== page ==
Linda Williams, forest health specialist, Woodruff, Linda.Williams@wisconsin.gov, 920-360-0665
Forest tent caterpillar (FTC) is a native insect with periodic outbreaks. Reports of high populations have been coming in this spring from the towns of Nokomis, Three Lakes and Sugar Camp in Oneida County. There is some defoliation in these areas, but the geographic extent of damage is still limited. When looking for caterpillars in northeastern Wisconsin, it was not difficult to find at least one or two of them, which is an increase from past years when it was difficult to find any caterpillars at all.
Forest tent caterpillar outbreaks typically occur every 12-15 years and last about three years per outbreak. The last one in northern Wisconsin occurred from 1999-2002. Many Northwoods residents remember that time because there were vast swaths of defoliated forest, and caterpillars were found in huge numbers. Some residents may remember the “friendly flies,” a fly species that parasitizes FTC cocoons. To some, these large bumbling flies were found to be just as irritating, or more so, than the caterpillars themselves.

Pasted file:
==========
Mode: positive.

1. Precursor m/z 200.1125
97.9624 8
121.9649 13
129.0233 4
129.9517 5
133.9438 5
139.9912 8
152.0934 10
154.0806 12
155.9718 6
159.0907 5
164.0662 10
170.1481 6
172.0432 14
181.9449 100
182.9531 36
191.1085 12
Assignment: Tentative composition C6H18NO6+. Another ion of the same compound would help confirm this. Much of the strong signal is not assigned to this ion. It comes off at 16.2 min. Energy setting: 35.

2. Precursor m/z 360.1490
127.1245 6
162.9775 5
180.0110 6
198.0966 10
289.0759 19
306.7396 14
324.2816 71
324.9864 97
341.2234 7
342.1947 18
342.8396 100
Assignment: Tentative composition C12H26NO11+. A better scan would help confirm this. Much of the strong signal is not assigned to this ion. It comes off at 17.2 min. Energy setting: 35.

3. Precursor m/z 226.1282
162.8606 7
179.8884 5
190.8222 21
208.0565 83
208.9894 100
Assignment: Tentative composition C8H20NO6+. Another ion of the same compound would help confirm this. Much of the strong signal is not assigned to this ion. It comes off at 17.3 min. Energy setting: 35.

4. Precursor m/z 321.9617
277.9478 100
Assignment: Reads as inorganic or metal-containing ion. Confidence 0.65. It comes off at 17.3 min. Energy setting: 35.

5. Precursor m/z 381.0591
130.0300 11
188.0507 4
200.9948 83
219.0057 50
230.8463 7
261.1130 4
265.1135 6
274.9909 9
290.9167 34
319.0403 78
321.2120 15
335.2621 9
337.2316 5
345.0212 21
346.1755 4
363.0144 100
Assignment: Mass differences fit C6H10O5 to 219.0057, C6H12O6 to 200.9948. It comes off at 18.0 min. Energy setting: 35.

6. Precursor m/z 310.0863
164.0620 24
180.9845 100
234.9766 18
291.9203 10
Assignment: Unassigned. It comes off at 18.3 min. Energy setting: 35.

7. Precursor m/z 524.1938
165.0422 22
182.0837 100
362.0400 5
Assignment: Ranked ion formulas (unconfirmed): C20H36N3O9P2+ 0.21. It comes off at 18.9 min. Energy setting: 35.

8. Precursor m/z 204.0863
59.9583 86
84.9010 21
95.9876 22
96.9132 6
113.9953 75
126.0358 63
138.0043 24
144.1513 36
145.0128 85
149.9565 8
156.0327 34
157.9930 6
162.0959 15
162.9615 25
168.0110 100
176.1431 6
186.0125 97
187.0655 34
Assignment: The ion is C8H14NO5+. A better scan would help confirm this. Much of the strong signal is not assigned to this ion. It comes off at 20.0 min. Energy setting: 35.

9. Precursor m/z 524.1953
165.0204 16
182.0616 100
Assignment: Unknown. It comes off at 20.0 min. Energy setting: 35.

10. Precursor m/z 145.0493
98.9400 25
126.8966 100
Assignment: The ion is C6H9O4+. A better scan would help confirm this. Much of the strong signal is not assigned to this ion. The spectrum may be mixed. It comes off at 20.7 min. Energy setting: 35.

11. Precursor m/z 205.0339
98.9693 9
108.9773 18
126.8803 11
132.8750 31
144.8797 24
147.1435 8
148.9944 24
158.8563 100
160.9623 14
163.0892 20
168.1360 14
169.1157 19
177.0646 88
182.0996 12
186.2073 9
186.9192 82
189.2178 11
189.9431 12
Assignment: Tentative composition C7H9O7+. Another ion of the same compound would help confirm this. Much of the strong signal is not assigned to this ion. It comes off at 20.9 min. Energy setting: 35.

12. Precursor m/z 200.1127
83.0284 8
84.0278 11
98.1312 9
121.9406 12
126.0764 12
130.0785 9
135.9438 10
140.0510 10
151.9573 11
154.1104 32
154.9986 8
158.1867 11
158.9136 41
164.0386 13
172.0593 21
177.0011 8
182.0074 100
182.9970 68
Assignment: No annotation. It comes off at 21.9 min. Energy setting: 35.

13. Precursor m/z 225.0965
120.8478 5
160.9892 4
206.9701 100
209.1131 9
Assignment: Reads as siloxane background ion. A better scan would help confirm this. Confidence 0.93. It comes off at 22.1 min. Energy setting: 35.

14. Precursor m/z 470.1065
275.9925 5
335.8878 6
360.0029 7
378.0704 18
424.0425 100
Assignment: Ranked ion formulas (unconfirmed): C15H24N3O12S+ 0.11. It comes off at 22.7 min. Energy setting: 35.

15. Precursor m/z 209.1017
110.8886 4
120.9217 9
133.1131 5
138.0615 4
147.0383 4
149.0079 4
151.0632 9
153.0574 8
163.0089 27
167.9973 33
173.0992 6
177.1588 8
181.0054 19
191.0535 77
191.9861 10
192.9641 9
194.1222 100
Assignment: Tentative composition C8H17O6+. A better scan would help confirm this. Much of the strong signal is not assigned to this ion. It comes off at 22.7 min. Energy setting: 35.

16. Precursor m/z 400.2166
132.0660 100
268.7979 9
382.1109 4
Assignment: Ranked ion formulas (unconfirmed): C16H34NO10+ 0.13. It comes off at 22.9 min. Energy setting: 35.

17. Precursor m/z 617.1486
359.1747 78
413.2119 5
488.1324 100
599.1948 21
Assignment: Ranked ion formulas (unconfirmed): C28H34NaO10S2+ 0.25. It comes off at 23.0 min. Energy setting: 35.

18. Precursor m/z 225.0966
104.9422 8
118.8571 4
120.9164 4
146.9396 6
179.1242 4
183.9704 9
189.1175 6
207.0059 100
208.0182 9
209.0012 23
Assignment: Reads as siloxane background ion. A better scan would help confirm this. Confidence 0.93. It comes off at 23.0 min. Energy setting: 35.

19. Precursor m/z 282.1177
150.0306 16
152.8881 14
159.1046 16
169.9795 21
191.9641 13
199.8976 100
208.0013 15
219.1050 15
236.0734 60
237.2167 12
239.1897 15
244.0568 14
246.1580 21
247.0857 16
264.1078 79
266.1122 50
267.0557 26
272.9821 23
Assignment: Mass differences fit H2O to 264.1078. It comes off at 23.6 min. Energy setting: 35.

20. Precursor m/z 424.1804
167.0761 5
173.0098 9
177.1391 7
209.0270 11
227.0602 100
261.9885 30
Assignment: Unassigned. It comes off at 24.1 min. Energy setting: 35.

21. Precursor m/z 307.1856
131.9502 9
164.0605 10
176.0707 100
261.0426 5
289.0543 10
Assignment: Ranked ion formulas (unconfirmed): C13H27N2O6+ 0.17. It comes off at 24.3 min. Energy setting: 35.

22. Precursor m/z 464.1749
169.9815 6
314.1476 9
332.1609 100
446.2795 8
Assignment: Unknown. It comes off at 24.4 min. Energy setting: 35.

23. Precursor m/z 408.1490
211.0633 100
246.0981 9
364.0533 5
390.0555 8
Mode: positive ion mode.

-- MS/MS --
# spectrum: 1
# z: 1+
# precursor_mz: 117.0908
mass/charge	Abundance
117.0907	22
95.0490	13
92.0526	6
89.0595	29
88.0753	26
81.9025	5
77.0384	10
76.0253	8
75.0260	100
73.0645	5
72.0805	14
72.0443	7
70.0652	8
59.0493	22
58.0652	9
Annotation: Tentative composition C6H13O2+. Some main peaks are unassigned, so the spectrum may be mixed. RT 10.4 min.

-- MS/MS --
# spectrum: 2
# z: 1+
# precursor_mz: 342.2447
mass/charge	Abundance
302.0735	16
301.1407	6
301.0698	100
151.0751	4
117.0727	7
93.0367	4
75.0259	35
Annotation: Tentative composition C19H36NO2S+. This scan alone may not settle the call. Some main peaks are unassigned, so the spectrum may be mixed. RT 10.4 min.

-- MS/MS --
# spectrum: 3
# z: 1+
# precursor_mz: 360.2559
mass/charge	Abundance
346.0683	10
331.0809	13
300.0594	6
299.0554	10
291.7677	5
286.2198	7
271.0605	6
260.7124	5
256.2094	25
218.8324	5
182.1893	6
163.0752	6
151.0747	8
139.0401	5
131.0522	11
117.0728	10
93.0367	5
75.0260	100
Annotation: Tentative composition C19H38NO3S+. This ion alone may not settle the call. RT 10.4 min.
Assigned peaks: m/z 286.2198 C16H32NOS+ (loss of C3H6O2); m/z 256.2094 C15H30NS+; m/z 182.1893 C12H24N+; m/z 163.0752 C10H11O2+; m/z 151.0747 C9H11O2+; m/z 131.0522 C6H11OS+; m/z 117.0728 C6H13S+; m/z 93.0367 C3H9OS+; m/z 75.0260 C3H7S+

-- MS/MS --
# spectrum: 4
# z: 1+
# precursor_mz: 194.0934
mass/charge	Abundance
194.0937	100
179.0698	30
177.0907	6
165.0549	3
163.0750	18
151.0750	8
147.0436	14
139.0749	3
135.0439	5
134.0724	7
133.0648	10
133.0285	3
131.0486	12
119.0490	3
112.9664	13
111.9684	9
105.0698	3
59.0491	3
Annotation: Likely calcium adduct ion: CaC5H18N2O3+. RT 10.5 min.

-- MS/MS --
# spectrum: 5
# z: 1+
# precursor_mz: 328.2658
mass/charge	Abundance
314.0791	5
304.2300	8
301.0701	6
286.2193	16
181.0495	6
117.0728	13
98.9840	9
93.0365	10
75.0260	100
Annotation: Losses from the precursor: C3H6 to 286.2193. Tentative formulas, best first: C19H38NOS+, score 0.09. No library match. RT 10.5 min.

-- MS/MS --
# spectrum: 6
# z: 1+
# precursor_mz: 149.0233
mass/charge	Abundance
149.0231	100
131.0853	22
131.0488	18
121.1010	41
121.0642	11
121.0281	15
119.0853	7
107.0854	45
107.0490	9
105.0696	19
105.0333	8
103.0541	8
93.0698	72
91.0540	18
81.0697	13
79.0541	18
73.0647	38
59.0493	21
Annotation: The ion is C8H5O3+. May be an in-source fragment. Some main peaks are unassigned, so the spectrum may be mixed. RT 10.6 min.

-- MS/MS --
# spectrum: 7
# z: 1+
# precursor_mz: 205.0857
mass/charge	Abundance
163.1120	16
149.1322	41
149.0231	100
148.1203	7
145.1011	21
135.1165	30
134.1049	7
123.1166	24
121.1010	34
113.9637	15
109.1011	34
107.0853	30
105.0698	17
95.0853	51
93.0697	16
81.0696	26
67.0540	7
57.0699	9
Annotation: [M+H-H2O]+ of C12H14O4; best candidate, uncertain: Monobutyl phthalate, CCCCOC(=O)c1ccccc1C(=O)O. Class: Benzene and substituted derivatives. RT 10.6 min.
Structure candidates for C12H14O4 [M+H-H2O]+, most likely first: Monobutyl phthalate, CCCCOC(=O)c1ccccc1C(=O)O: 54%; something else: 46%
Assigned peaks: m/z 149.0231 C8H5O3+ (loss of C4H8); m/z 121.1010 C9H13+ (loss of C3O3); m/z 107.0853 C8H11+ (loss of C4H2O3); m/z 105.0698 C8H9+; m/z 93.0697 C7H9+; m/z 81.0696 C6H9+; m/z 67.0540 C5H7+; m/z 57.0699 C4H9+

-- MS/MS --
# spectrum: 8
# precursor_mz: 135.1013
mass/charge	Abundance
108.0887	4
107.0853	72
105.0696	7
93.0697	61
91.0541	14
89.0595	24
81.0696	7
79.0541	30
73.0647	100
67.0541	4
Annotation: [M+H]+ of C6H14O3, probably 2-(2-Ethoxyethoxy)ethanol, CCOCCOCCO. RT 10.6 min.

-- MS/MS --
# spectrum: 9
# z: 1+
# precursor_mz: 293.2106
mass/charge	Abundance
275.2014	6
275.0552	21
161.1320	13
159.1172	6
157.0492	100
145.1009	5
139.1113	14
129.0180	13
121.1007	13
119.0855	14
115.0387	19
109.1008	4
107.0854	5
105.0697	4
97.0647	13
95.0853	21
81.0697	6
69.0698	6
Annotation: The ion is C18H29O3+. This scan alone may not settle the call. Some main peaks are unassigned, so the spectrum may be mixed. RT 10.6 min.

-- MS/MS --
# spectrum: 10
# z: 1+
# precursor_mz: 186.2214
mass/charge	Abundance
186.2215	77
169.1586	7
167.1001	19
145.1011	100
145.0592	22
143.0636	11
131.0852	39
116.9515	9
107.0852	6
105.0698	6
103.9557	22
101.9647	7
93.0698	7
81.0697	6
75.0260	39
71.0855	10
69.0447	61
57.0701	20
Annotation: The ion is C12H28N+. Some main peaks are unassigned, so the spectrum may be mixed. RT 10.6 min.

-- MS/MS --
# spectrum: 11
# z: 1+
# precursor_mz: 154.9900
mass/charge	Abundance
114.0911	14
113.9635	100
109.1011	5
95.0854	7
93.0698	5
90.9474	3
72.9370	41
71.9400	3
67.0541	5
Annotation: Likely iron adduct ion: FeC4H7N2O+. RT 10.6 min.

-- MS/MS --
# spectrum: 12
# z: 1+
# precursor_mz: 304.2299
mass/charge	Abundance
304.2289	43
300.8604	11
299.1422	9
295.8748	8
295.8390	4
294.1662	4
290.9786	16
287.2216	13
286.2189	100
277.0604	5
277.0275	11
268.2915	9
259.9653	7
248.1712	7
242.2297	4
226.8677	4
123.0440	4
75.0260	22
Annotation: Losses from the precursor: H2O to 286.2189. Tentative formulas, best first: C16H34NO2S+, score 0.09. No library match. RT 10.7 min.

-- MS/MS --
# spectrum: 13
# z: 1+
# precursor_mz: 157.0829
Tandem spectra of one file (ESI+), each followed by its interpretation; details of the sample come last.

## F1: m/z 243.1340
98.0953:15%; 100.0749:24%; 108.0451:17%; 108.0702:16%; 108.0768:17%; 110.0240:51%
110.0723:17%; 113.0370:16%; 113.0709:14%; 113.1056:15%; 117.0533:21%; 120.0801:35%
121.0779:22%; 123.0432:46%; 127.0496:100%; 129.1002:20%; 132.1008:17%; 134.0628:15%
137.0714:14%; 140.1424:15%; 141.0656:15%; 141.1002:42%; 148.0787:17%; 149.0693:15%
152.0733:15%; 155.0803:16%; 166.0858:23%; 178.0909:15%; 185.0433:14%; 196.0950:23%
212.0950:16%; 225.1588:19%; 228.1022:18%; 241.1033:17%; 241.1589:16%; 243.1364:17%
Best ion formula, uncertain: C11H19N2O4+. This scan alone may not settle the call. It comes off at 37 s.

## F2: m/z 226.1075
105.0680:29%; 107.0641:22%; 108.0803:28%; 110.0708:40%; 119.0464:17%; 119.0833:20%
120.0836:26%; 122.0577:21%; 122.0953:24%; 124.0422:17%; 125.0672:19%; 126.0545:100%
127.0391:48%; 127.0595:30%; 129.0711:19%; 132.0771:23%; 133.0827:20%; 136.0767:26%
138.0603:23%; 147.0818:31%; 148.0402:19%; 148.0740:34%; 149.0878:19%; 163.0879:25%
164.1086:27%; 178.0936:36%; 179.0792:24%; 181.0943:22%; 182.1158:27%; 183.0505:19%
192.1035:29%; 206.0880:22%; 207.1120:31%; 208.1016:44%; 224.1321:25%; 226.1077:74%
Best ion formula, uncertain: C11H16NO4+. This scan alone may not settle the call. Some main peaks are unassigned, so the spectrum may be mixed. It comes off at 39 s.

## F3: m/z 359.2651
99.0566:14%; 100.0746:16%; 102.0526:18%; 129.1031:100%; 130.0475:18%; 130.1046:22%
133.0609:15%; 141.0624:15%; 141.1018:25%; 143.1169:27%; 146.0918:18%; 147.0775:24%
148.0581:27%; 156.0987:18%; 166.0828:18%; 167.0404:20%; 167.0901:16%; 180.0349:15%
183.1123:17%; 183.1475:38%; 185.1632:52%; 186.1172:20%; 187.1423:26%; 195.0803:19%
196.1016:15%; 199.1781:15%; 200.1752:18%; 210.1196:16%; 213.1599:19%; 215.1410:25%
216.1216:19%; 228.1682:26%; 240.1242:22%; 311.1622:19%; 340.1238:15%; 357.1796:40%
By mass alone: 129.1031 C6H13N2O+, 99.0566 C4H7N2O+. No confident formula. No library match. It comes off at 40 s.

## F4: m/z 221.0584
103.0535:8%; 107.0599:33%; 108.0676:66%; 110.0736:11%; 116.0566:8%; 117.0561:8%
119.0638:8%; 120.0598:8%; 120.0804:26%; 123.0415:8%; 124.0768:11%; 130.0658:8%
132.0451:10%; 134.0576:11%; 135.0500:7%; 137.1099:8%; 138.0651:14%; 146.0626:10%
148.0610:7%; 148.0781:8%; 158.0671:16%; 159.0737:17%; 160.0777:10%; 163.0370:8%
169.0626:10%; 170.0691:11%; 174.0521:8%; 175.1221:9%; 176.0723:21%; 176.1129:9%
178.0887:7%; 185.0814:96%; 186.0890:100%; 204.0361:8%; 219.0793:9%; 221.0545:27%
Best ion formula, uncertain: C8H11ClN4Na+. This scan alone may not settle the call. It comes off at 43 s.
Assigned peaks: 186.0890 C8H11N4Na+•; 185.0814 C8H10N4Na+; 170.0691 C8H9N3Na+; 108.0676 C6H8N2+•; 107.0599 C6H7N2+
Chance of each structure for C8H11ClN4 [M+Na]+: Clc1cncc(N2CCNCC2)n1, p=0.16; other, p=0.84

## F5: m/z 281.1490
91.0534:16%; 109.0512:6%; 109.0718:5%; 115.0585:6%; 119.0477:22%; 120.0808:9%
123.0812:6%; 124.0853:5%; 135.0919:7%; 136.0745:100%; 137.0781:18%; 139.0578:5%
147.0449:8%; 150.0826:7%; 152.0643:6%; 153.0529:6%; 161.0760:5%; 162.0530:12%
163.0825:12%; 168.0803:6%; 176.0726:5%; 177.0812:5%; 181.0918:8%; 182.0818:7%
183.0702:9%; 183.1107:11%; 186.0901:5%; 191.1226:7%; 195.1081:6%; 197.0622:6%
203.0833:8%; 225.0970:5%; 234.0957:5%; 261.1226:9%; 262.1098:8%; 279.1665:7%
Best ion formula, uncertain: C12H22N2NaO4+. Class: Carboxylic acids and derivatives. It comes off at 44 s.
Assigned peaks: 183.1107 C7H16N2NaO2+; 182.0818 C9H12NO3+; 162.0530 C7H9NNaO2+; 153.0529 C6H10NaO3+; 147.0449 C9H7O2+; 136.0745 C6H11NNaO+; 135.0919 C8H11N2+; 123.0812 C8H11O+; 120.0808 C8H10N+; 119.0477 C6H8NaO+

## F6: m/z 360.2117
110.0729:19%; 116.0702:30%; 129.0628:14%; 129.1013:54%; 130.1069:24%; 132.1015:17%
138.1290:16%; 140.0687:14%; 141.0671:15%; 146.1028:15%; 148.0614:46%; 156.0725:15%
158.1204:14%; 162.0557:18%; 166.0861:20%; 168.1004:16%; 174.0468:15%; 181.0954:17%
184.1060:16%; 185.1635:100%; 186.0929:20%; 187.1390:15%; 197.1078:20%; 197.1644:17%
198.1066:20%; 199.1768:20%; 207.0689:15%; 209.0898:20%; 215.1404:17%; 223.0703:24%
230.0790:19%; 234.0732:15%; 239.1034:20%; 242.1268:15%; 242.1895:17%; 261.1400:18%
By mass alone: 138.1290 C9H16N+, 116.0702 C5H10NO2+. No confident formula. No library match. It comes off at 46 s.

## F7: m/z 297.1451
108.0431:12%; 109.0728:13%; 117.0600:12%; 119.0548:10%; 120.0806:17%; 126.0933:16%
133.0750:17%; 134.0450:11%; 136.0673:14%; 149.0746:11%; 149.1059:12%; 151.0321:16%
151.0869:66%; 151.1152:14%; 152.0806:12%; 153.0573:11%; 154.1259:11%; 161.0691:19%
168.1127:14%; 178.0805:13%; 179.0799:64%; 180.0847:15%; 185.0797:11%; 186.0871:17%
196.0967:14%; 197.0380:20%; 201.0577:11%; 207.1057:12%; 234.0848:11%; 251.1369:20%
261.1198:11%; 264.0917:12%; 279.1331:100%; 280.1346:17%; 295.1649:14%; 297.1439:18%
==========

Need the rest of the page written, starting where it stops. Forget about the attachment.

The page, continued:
Don’t mistake forest tent caterpillar with eastern tent caterpillar. Eastern tent caterpillar makes webbed nests in trees in the spring. They often feed on wild black cherry trees growing along roadsides, but they also like to feed on crabapple and apple. By contrast, forest tent caterpillars prefer to feed on aspen, oak and even ash, among several other tree species. UW-Madison Extension has a webpage comparing look-alikes to help you distinguish between several species of caterpillars.